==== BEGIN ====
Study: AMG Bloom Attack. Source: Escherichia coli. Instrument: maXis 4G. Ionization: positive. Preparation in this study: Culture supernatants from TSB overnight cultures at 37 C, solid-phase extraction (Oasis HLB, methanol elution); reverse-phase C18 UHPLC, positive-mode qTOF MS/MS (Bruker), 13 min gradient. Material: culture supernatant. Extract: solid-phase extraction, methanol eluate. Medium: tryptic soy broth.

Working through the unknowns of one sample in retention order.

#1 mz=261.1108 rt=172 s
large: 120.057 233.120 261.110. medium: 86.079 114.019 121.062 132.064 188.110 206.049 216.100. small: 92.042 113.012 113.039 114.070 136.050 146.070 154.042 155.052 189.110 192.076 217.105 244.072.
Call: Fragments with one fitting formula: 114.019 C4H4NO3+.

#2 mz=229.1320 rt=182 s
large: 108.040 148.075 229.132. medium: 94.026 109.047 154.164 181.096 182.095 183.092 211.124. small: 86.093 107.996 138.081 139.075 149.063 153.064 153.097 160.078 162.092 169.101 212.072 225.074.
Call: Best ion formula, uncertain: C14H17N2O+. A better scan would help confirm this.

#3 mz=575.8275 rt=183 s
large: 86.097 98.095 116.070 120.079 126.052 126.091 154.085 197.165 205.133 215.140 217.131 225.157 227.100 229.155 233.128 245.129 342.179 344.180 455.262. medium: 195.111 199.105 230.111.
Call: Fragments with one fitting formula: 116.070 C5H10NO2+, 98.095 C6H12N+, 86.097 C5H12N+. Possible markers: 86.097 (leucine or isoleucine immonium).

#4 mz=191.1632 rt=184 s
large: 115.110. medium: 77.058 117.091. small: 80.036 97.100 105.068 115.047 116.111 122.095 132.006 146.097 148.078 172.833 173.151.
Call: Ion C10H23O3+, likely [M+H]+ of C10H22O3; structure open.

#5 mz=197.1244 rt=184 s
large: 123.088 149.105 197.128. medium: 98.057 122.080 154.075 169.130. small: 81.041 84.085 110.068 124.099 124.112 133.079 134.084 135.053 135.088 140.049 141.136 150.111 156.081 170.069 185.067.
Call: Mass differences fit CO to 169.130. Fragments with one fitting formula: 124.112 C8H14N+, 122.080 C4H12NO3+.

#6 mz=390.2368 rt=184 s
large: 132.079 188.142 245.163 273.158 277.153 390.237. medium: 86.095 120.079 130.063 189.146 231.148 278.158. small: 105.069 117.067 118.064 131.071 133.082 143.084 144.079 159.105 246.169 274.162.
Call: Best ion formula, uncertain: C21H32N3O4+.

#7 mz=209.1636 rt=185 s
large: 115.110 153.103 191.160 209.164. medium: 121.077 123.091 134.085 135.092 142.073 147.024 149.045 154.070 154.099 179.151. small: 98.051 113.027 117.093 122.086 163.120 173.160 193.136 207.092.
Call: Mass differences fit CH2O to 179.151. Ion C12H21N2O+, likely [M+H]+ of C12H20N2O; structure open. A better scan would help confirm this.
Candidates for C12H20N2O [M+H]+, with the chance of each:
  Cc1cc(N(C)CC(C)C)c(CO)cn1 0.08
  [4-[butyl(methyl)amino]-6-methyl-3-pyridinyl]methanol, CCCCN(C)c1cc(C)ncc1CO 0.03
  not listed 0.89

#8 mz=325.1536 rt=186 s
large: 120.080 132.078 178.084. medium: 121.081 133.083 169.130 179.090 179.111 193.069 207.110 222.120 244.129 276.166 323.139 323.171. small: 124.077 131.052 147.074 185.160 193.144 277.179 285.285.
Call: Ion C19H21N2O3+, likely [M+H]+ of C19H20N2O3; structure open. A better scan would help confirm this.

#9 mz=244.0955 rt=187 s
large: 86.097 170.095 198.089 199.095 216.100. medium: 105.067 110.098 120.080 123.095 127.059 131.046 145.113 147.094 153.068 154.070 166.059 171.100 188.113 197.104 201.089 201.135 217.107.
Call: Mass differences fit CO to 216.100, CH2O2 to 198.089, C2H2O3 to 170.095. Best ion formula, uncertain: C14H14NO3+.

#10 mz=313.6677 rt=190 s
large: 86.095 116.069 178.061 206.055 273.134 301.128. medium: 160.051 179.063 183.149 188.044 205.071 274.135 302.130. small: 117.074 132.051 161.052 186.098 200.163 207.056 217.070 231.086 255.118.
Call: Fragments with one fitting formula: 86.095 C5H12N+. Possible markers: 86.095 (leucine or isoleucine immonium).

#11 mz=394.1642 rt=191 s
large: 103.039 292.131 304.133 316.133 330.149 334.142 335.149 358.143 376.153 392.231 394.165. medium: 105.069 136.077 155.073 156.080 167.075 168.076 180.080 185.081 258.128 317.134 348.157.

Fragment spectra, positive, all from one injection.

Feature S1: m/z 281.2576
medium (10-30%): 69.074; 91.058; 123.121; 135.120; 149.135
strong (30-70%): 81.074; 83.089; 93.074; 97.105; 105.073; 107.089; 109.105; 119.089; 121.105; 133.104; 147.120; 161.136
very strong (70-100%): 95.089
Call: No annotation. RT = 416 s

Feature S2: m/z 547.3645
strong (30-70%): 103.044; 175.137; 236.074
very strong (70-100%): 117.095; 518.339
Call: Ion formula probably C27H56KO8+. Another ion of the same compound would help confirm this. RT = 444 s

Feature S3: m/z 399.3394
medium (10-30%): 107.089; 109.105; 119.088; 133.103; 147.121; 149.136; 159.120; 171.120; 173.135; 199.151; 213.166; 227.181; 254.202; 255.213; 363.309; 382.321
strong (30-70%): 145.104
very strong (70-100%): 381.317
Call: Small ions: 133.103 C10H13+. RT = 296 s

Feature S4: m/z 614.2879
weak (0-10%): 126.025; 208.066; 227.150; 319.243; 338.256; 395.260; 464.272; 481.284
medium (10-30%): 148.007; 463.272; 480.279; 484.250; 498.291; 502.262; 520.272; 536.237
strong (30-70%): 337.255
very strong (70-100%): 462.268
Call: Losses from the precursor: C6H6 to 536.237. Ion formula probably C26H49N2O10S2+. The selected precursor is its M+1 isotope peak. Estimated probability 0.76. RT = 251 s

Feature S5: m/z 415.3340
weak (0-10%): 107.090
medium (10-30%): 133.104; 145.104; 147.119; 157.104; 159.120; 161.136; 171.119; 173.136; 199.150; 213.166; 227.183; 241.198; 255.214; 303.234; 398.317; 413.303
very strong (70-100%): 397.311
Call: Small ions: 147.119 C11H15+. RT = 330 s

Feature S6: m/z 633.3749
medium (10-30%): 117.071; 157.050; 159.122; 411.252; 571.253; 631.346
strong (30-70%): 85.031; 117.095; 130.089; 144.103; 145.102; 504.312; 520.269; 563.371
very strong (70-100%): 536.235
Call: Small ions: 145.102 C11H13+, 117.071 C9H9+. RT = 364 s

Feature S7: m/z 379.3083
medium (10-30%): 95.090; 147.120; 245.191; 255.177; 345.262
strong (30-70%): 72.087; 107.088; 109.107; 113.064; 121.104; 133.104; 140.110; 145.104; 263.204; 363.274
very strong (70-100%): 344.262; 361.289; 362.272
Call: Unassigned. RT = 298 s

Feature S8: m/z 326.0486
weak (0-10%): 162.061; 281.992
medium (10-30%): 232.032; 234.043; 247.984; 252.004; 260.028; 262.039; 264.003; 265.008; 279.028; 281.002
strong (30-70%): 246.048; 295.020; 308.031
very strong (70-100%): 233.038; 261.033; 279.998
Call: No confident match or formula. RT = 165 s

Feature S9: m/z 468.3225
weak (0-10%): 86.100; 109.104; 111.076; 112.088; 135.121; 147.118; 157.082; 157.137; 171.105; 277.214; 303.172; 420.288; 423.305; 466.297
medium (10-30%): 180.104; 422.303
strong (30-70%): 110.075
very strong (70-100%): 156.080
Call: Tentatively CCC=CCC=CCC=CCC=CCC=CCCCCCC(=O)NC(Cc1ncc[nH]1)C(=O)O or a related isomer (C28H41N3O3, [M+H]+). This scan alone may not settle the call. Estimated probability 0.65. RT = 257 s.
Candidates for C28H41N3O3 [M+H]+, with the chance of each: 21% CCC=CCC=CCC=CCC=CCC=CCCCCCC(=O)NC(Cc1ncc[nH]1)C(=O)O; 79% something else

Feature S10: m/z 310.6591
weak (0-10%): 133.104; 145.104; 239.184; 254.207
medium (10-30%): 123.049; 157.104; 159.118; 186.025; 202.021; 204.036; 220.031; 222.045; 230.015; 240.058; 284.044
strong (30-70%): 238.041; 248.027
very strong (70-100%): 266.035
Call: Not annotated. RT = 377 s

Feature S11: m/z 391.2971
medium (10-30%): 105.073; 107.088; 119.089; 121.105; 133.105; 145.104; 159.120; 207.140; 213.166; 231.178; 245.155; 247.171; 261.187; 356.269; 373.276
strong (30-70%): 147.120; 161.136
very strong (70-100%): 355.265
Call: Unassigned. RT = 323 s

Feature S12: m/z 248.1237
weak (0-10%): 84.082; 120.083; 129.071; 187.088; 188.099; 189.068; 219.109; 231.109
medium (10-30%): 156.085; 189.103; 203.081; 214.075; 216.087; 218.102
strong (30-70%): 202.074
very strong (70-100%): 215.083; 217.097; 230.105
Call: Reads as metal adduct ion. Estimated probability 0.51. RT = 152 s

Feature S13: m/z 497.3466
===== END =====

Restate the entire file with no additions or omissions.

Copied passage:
Study: AMG Bloom Attack. Source: Escherichia coli. Instrument: maXis 4G. Ionization: positive. Preparation in this study: Culture supernatants from TSB overnight cultures at 37 C, solid-phase extraction (Oasis HLB, methanol elution); reverse-phase C18 UHPLC, positive-mode qTOF MS/MS (Bruker), 13 min gradient. Material: culture supernatant. Extract: solid-phase extraction, methanol eluate. Medium: tryptic soy broth.

Working through the unknowns of one sample in retention order.

#1 mz=261.1108 rt=172 s
large: 120.057 233.120 261.110. medium: 86.079 114.019 121.062 132.064 188.110 206.049 216.100. small: 92.042 113.012 113.039 114.070 136.050 146.070 154.042 155.052 189.110 192.076 217.105 244.072.
Call: Fragments with one fitting formula: 114.019 C4H4NO3+.

#2 mz=229.1320 rt=182 s
large: 108.040 148.075 229.132. medium: 94.026 109.047 154.164 181.096 182.095 183.092 211.124. small: 86.093 107.996 138.081 139.075 149.063 153.064 153.097 160.078 162.092 169.101 212.072 225.074.
Call: Best ion formula, uncertain: C14H17N2O+. A better scan would help confirm this.

#3 mz=575.8275 rt=183 s
large: 86.097 98.095 116.070 120.079 126.052 126.091 154.085 197.165 205.133 215.140 217.131 225.157 227.100 229.155 233.128 245.129 342.179 344.180 455.262. medium: 195.111 199.105 230.111.
Call: Fragments with one fitting formula: 116.070 C5H10NO2+, 98.095 C6H12N+, 86.097 C5H12N+. Possible markers: 86.097 (leucine or isoleucine immonium).

#4 mz=191.1632 rt=184 s
large: 115.110. medium: 77.058 117.091. small: 80.036 97.100 105.068 115.047 116.111 122.095 132.006 146.097 148.078 172.833 173.151.
Call: Ion C10H23O3+, likely [M+H]+ of C10H22O3; structure open.

#5 mz=197.1244 rt=184 s
large: 123.088 149.105 197.128. medium: 98.057 122.080 154.075 169.130. small: 81.041 84.085 110.068 124.099 124.112 133.079 134.084 135.053 135.088 140.049 141.136 150.111 156.081 170.069 185.067.
Call: Mass differences fit CO to 169.130. Fragments with one fitting formula: 124.112 C8H14N+, 122.080 C4H12NO3+.

#6 mz=390.2368 rt=184 s
large: 132.079 188.142 245.163 273.158 277.153 390.237. medium: 86.095 120.079 130.063 189.146 231.148 278.158. small: 105.069 117.067 118.064 131.071 133.082 143.084 144.079 159.105 246.169 274.162.
Call: Best ion formula, uncertain: C21H32N3O4+.

#7 mz=209.1636 rt=185 s
large: 115.110 153.103 191.160 209.164. medium: 121.077 123.091 134.085 135.092 142.073 147.024 149.045 154.070 154.099 179.151. small: 98.051 113.027 117.093 122.086 163.120 173.160 193.136 207.092.
Call: Mass differences fit CH2O to 179.151. Ion C12H21N2O+, likely [M+H]+ of C12H20N2O; structure open. A better scan would help confirm this.
Candidates for C12H20N2O [M+H]+, with the chance of each:
  Cc1cc(N(C)CC(C)C)c(CO)cn1 0.08
  [4-[butyl(methyl)amino]-6-methyl-3-pyridinyl]methanol, CCCCN(C)c1cc(C)ncc1CO 0.03
  not listed 0.89

#8 mz=325.1536 rt=186 s
large: 120.080 132.078 178.084. medium: 121.081 133.083 169.130 179.090 179.111 193.069 207.110 222.120 244.129 276.166 323.139 323.171. small: 124.077 131.052 147.074 185.160 193.144 277.179 285.285.
Call: Ion C19H21N2O3+, likely [M+H]+ of C19H20N2O3; structure open. A better scan would help confirm this.

#9 mz=244.0955 rt=187 s
large: 86.097 170.095 198.089 199.095 216.100. medium: 105.067 110.098 120.080 123.095 127.059 131.046 145.113 147.094 153.068 154.070 166.059 171.100 188.113 197.104 201.089 201.135 217.107.
Call: Mass differences fit CO to 216.100, CH2O2 to 198.089, C2H2O3 to 170.095. Best ion formula, uncertain: C14H14NO3+.

#10 mz=313.6677 rt=190 s
large: 86.095 116.069 178.061 206.055 273.134 301.128. medium: 160.051 179.063 183.149 188.044 205.071 274.135 302.130. small: 117.074 132.051 161.052 186.098 200.163 207.056 217.070 231.086 255.118.
Call: Fragments with one fitting formula: 86.095 C5H12N+. Possible markers: 86.095 (leucine or isoleucine immonium).

#11 mz=394.1642 rt=191 s
large: 103.039 292.131 304.133 316.133 330.149 334.142 335.149 358.143 376.153 392.231 394.165. medium: 105.069 136.077 155.073 156.080 167.075 168.076 180.080 185.081 258.128 317.134 348.157.

Fragment spectra, positive, all from one injection.

Feature S1: m/z 281.2576
medium (10-30%): 69.074; 91.058; 123.121; 135.120; 149.135
strong (30-70%): 81.074; 83.089; 93.074; 97.105; 105.073; 107.089; 109.105; 119.089; 121.105; 133.104; 147.120; 161.136
very strong (70-100%): 95.089
Call: No annotation. RT = 416 s

Feature S2: m/z 547.3645
strong (30-70%): 103.044; 175.137; 236.074
very strong (70-100%): 117.095; 518.339
Call: Ion formula probably C27H56KO8+. Another ion of the same compound would help confirm this. RT = 444 s

Feature S3: m/z 399.3394
medium (10-30%): 107.089; 109.105; 119.088; 133.103; 147.121; 149.136; 159.120; 171.120; 173.135; 199.151; 213.166; 227.181; 254.202; 255.213; 363.309; 382.321
strong (30-70%): 145.104
very strong (70-100%): 381.317
Call: Small ions: 133.103 C10H13+. RT = 296 s

Feature S4: m/z 614.2879
weak (0-10%): 126.025; 208.066; 227.150; 319.243; 338.256; 395.260; 464.272; 481.284
medium (10-30%): 148.007; 463.272; 480.279; 484.250; 498.291; 502.262; 520.272; 536.237
strong (30-70%): 337.255
very strong (70-100%): 462.268
Call: Losses from the precursor: C6H6 to 536.237. Ion formula probably C26H49N2O10S2+. The selected precursor is its M+1 isotope peak. Estimated probability 0.76. RT = 251 s

Feature S5: m/z 415.3340
weak (0-10%): 107.090
medium (10-30%): 133.104; 145.104; 147.119; 157.104; 159.120; 161.136; 171.119; 173.136; 199.150; 213.166; 227.183; 241.198; 255.214; 303.234; 398.317; 413.303
very strong (70-100%): 397.311
Call: Small ions: 147.119 C11H15+. RT = 330 s

Feature S6: m/z 633.3749
medium (10-30%): 117.071; 157.050; 159.122; 411.252; 571.253; 631.346
strong (30-70%): 85.031; 117.095; 130.089; 144.103; 145.102; 504.312; 520.269; 563.371
very strong (70-100%): 536.235
Call: Small ions: 145.102 C11H13+, 117.071 C9H9+. RT = 364 s

Feature S7: m/z 379.3083
medium (10-30%): 95.090; 147.120; 245.191; 255.177; 345.262
strong (30-70%): 72.087; 107.088; 109.107; 113.064; 121.104; 133.104; 140.110; 145.104; 263.204; 363.274
very strong (70-100%): 344.262; 361.289; 362.272
Call: Unassigned. RT = 298 s

Feature S8: m/z 326.0486
weak (0-10%): 162.061; 281.992
medium (10-30%): 232.032; 234.043; 247.984; 252.004; 260.028; 262.039; 264.003; 265.008; 279.028; 281.002
strong (30-70%): 246.048; 295.020; 308.031
very strong (70-100%): 233.038; 261.033; 279.998
Call: No confident match or formula. RT = 165 s

Feature S9: m/z 468.3225
weak (0-10%): 86.100; 109.104; 111.076; 112.088; 135.121; 147.118; 157.082; 157.137; 171.105; 277.214; 303.172; 420.288; 423.305; 466.297
medium (10-30%): 180.104; 422.303
strong (30-70%): 110.075
very strong (70-100%): 156.080
Call: Tentatively CCC=CCC=CCC=CCC=CCC=CCCCCCC(=O)NC(Cc1ncc[nH]1)C(=O)O or a related isomer (C28H41N3O3, [M+H]+). This scan alone may not settle the call. Estimated probability 0.65. RT = 257 s.
Candidates for C28H41N3O3 [M+H]+, with the chance of each: 21% CCC=CCC=CCC=CCC=CCC=CCCCCCC(=O)NC(Cc1ncc[nH]1)C(=O)O; 79% something else

Feature S10: m/z 310.6591
weak (0-10%): 133.104; 145.104; 239.184; 254.207
medium (10-30%): 123.049; 157.104; 159.118; 186.025; 202.021; 204.036; 220.031; 222.045; 230.015; 240.058; 284.044
strong (30-70%): 238.041; 248.027
very strong (70-100%): 266.035
Call: Not annotated. RT = 377 s

Feature S11: m/z 391.2971
medium (10-30%): 105.073; 107.088; 119.089; 121.105; 133.105; 145.104; 159.120; 207.140; 213.166; 231.178; 245.155; 247.171; 261.187; 356.269; 373.276
strong (30-70%): 147.120; 161.136
very strong (70-100%): 355.265
Call: Unassigned. RT = 323 s

Feature S12: m/z 248.1237
weak (0-10%): 84.082; 120.083; 129.071; 187.088; 188.099; 189.068; 219.109; 231.109
medium (10-30%): 156.085; 189.103; 203.081; 214.075; 216.087; 218.102
strong (30-70%): 202.074
very strong (70-100%): 215.083; 217.097; 230.105
Call: Reads as metal adduct ion. Estimated probability 0.51. RT = 152 s

Feature S13: m/z 497.3466